This book examines how decisions made by the Conservative government during the COVID19 pandemic have increased economic inequality in the UK. Decades of austerity, asset-based welfare and financialization had already exacerbated social divisions in the UK prior to the pandemic. The political blueprint behind these measures combined Privatized Keynesianism and the Asset Economy. To explain, economists have highlighted that inequality derives from the fact that income from wealth increases at a faster rate than income from wages. The ensuing political assumption is that – in the face of pressures on public finances – promoting asset ownership is the best alternative to government-funded welfare schemes. What this meant, as the pandemic unfolded, was that when tough decisions about resource allocation needed to be made, the UK Treasury and the Bank of England found almost unlimited funds to rescue and protect asset-holders and middle-income homeowners, whilst reverting to a narrative of “misfortune” for the asset-less poor. This book assesses the political decisions taken by UK policymakers during 2020-21 and their consequences. In doing so, it challenges policymakers and the informed public to re-consider the morality of inequality, and to make alternative decisions to promote a more ecologically sustainable, caring, equal and prosperous society.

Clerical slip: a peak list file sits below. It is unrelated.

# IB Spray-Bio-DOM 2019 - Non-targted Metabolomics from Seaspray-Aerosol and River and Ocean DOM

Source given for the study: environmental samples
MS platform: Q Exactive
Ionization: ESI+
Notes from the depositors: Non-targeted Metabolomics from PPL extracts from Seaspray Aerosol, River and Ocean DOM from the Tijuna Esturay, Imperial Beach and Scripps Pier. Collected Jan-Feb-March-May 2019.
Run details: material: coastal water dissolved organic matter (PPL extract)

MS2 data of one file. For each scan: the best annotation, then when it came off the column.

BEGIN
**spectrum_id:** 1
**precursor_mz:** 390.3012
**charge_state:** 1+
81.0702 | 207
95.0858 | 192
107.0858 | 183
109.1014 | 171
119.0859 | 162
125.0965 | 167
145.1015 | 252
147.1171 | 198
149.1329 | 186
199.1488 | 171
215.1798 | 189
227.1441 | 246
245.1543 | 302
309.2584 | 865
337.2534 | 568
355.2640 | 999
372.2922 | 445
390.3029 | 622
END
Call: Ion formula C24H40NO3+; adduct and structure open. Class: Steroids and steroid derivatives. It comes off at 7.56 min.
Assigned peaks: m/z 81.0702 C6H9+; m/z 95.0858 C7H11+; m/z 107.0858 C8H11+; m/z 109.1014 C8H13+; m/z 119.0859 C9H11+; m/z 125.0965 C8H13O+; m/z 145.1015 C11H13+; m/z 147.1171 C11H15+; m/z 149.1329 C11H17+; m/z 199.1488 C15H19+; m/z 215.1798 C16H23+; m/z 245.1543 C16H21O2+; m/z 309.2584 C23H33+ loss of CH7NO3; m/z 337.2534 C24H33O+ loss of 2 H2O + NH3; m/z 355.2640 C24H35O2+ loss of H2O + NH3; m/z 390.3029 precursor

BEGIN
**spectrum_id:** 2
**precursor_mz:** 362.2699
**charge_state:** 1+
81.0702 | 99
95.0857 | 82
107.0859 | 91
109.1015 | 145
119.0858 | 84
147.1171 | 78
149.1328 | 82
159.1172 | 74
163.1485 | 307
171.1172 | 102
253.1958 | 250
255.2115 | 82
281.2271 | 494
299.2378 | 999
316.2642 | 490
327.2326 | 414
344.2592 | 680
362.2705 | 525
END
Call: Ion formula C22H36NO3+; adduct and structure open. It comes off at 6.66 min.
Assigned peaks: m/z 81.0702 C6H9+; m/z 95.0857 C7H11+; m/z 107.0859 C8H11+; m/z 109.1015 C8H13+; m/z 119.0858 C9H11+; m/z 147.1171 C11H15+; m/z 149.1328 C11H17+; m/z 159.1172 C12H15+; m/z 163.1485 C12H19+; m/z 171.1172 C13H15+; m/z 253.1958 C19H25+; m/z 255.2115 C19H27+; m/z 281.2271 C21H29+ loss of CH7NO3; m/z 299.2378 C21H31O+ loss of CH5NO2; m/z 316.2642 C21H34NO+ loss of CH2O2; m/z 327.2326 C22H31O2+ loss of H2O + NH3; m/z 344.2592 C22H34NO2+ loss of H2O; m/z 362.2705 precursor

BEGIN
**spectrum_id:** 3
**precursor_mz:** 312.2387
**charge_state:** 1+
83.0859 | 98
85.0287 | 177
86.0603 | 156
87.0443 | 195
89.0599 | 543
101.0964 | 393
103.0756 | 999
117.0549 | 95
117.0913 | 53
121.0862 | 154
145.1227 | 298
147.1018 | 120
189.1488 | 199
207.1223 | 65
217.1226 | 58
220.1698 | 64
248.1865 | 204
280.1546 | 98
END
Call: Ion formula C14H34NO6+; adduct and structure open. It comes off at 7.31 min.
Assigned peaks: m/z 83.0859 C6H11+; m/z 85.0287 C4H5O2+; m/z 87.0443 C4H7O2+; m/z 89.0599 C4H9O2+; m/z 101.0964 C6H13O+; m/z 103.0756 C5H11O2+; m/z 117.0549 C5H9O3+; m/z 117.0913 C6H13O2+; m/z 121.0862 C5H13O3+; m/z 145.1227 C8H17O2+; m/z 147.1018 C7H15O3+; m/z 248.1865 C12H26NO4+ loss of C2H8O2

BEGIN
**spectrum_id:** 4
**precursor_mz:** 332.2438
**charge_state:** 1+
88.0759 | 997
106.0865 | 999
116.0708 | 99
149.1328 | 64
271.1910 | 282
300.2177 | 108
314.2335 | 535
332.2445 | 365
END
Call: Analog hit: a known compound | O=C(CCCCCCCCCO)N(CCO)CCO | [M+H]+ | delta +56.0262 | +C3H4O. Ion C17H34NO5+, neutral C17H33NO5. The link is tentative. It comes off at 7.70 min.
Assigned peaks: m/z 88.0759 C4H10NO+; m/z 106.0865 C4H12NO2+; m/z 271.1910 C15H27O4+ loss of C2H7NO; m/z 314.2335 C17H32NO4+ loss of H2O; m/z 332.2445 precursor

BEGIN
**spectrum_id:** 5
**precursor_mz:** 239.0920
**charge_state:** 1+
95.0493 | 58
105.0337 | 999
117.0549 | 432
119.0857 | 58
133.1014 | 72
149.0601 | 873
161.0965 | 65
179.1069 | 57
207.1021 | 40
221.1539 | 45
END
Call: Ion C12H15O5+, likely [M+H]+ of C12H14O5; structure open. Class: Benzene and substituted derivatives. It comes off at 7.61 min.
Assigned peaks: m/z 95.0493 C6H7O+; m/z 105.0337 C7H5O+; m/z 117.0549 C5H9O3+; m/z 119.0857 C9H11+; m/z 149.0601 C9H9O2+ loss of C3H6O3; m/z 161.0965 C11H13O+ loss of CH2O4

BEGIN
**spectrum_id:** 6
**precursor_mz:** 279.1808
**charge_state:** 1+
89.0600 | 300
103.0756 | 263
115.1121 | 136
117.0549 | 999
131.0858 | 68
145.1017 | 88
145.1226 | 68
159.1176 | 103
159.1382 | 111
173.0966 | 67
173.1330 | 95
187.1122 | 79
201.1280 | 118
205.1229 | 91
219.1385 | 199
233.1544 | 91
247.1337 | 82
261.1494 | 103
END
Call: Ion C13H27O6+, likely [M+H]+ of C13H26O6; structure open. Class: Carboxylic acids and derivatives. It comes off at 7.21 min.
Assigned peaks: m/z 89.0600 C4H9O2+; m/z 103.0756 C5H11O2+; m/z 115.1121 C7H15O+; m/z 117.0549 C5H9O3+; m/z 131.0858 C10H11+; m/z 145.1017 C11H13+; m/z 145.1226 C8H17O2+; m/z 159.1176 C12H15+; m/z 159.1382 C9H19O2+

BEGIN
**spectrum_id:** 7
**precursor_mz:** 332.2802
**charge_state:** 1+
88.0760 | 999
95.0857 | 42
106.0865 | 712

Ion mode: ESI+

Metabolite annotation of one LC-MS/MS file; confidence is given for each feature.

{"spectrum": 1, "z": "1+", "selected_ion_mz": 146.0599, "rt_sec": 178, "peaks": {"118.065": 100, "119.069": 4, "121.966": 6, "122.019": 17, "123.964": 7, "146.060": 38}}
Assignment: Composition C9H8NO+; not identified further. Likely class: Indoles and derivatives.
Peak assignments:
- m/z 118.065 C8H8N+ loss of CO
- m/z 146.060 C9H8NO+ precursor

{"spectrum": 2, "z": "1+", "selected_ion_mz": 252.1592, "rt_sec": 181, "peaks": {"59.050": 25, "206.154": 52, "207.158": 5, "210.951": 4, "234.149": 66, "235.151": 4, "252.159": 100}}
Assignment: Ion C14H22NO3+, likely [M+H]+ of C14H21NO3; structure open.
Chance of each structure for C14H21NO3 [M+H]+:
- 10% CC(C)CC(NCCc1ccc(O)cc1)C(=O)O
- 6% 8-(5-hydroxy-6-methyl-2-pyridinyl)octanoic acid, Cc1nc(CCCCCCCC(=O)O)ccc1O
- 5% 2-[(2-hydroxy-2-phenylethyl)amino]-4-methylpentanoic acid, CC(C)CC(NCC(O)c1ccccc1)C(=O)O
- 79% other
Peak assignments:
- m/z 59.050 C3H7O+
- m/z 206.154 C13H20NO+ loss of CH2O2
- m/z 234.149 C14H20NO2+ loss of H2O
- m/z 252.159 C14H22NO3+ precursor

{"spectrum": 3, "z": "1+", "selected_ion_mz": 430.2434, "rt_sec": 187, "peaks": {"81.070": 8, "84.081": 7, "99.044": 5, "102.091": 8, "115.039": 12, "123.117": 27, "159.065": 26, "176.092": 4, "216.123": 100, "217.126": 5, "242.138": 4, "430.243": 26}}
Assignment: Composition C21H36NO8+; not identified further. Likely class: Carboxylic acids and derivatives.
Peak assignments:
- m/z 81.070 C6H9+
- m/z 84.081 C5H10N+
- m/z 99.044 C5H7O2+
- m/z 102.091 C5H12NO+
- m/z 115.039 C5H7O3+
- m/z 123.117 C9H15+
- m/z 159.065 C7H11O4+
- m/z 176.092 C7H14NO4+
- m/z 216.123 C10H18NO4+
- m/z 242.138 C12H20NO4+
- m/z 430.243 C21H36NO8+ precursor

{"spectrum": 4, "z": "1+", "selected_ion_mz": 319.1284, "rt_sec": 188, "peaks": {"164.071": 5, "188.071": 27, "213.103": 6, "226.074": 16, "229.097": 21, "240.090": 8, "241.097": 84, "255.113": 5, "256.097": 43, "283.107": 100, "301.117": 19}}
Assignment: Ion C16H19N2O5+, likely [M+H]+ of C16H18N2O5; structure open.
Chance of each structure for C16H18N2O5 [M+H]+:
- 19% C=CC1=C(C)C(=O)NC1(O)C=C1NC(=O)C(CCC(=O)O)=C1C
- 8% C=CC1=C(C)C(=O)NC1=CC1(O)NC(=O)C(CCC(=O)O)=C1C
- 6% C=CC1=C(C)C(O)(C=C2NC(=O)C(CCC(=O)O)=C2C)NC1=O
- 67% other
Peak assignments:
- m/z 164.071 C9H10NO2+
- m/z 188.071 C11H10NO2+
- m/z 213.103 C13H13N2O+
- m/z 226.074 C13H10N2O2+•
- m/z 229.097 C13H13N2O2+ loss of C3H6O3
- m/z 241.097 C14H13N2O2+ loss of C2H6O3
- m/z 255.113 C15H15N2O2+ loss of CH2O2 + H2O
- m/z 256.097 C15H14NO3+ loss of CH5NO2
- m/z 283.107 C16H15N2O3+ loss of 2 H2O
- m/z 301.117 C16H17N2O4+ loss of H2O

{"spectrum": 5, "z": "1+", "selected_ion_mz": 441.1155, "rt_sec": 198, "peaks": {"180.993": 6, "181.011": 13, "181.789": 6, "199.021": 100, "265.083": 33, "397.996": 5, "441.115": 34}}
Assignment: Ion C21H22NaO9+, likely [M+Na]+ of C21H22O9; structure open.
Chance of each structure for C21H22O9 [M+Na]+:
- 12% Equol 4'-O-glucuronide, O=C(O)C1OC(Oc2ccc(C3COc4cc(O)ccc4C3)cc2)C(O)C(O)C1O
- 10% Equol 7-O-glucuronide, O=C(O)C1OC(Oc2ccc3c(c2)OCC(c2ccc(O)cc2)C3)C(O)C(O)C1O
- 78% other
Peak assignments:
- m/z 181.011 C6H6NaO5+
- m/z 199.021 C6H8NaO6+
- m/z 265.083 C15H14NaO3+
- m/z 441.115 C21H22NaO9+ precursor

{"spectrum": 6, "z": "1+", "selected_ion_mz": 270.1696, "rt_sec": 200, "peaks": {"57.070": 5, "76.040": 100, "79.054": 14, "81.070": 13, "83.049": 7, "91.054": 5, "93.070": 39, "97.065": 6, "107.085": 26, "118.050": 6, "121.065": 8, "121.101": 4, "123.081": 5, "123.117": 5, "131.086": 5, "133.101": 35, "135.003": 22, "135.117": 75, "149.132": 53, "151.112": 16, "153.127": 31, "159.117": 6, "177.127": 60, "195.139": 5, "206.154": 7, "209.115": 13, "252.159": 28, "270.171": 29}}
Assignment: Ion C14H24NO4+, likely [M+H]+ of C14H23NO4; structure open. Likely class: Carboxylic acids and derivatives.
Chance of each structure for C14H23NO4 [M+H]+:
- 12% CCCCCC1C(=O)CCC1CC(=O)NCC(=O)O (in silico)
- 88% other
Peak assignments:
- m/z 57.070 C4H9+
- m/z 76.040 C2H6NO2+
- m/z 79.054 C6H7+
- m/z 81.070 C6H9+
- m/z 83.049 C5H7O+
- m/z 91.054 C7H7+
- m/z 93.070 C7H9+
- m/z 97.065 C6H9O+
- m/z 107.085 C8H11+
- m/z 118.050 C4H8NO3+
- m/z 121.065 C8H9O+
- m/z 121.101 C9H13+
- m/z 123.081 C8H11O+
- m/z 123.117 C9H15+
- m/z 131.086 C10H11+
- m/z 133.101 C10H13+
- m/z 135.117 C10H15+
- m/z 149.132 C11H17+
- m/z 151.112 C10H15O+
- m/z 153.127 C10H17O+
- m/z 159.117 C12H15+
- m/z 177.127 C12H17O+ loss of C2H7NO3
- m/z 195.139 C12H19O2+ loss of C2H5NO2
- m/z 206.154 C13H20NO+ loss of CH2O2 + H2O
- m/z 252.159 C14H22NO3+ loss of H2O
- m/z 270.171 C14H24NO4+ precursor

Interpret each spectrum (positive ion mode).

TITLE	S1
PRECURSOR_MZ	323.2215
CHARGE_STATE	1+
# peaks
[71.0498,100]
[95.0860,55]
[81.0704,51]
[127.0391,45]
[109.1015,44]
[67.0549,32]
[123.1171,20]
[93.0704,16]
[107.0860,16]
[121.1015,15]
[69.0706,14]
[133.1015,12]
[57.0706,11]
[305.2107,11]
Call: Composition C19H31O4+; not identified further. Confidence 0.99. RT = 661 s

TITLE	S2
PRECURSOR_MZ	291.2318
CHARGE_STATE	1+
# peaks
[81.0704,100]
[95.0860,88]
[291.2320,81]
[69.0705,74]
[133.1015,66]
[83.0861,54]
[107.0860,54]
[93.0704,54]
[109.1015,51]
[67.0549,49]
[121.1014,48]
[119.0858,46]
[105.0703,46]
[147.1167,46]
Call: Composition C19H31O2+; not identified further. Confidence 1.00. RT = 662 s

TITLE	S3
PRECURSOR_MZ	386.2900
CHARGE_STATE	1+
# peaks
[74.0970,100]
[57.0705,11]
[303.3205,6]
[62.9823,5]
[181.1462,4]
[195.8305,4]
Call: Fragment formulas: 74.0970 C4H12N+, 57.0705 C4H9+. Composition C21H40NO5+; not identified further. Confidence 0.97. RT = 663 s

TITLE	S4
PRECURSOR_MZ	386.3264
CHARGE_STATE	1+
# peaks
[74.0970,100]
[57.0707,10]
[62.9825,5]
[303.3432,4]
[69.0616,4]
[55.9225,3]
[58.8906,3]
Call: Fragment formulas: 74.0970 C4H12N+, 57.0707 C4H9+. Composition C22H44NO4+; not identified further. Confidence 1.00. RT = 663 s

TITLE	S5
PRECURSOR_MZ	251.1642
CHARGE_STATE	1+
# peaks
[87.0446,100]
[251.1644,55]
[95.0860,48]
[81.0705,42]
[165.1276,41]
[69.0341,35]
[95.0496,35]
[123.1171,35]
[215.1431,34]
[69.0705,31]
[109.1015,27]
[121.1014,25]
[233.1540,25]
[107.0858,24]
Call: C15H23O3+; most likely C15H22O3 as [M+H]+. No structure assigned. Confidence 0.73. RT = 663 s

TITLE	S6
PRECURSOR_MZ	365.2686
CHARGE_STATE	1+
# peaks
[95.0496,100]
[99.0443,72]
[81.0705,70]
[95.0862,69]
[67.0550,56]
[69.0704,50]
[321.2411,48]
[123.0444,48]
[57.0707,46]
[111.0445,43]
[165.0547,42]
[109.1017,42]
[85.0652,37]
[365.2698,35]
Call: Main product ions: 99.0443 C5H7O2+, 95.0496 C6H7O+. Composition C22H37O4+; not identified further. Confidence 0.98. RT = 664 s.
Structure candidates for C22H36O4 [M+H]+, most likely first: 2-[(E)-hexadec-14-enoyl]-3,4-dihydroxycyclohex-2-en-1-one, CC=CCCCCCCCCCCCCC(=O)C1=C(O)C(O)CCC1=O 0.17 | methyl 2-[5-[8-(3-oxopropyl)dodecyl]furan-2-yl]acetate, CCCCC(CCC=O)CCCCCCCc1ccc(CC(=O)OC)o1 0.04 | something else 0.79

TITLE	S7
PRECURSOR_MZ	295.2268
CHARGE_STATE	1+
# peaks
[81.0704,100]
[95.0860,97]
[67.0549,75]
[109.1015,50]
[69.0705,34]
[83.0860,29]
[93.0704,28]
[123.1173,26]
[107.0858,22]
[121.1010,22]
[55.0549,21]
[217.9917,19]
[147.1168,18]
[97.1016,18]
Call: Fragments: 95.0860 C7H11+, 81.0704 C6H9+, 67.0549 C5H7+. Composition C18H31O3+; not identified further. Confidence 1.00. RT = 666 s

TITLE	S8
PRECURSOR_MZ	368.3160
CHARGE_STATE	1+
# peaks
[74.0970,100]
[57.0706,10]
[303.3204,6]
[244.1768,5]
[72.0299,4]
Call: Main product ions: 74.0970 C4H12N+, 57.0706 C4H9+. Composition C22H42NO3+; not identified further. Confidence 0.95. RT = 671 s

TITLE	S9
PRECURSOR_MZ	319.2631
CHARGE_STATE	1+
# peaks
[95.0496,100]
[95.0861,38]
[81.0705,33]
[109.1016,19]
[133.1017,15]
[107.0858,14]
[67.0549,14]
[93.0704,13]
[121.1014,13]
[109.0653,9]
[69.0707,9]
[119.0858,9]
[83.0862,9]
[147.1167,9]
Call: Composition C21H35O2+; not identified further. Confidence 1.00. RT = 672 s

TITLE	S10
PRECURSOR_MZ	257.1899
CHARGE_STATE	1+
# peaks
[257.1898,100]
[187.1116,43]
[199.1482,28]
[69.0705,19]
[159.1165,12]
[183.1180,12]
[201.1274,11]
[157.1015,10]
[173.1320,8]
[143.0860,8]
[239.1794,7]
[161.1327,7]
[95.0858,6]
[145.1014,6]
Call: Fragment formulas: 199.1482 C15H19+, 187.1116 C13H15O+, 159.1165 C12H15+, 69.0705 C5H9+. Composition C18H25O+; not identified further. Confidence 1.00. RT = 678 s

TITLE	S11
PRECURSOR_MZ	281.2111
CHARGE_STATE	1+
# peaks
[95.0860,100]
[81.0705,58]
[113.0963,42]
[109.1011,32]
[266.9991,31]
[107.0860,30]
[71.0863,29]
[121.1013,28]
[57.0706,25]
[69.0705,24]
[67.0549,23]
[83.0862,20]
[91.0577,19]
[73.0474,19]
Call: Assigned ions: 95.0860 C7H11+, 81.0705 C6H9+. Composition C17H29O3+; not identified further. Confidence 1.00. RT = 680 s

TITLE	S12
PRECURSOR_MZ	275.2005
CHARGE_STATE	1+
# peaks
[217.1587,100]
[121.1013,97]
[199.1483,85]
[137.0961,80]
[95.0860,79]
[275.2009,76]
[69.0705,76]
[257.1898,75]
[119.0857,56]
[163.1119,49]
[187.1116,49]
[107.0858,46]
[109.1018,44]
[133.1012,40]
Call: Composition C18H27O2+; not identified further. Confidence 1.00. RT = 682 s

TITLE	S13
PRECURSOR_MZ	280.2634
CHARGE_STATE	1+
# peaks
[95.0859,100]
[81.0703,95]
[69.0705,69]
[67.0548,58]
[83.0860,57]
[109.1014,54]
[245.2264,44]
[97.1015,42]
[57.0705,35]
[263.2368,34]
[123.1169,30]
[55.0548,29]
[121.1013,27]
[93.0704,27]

- UK Policy
- Asset economy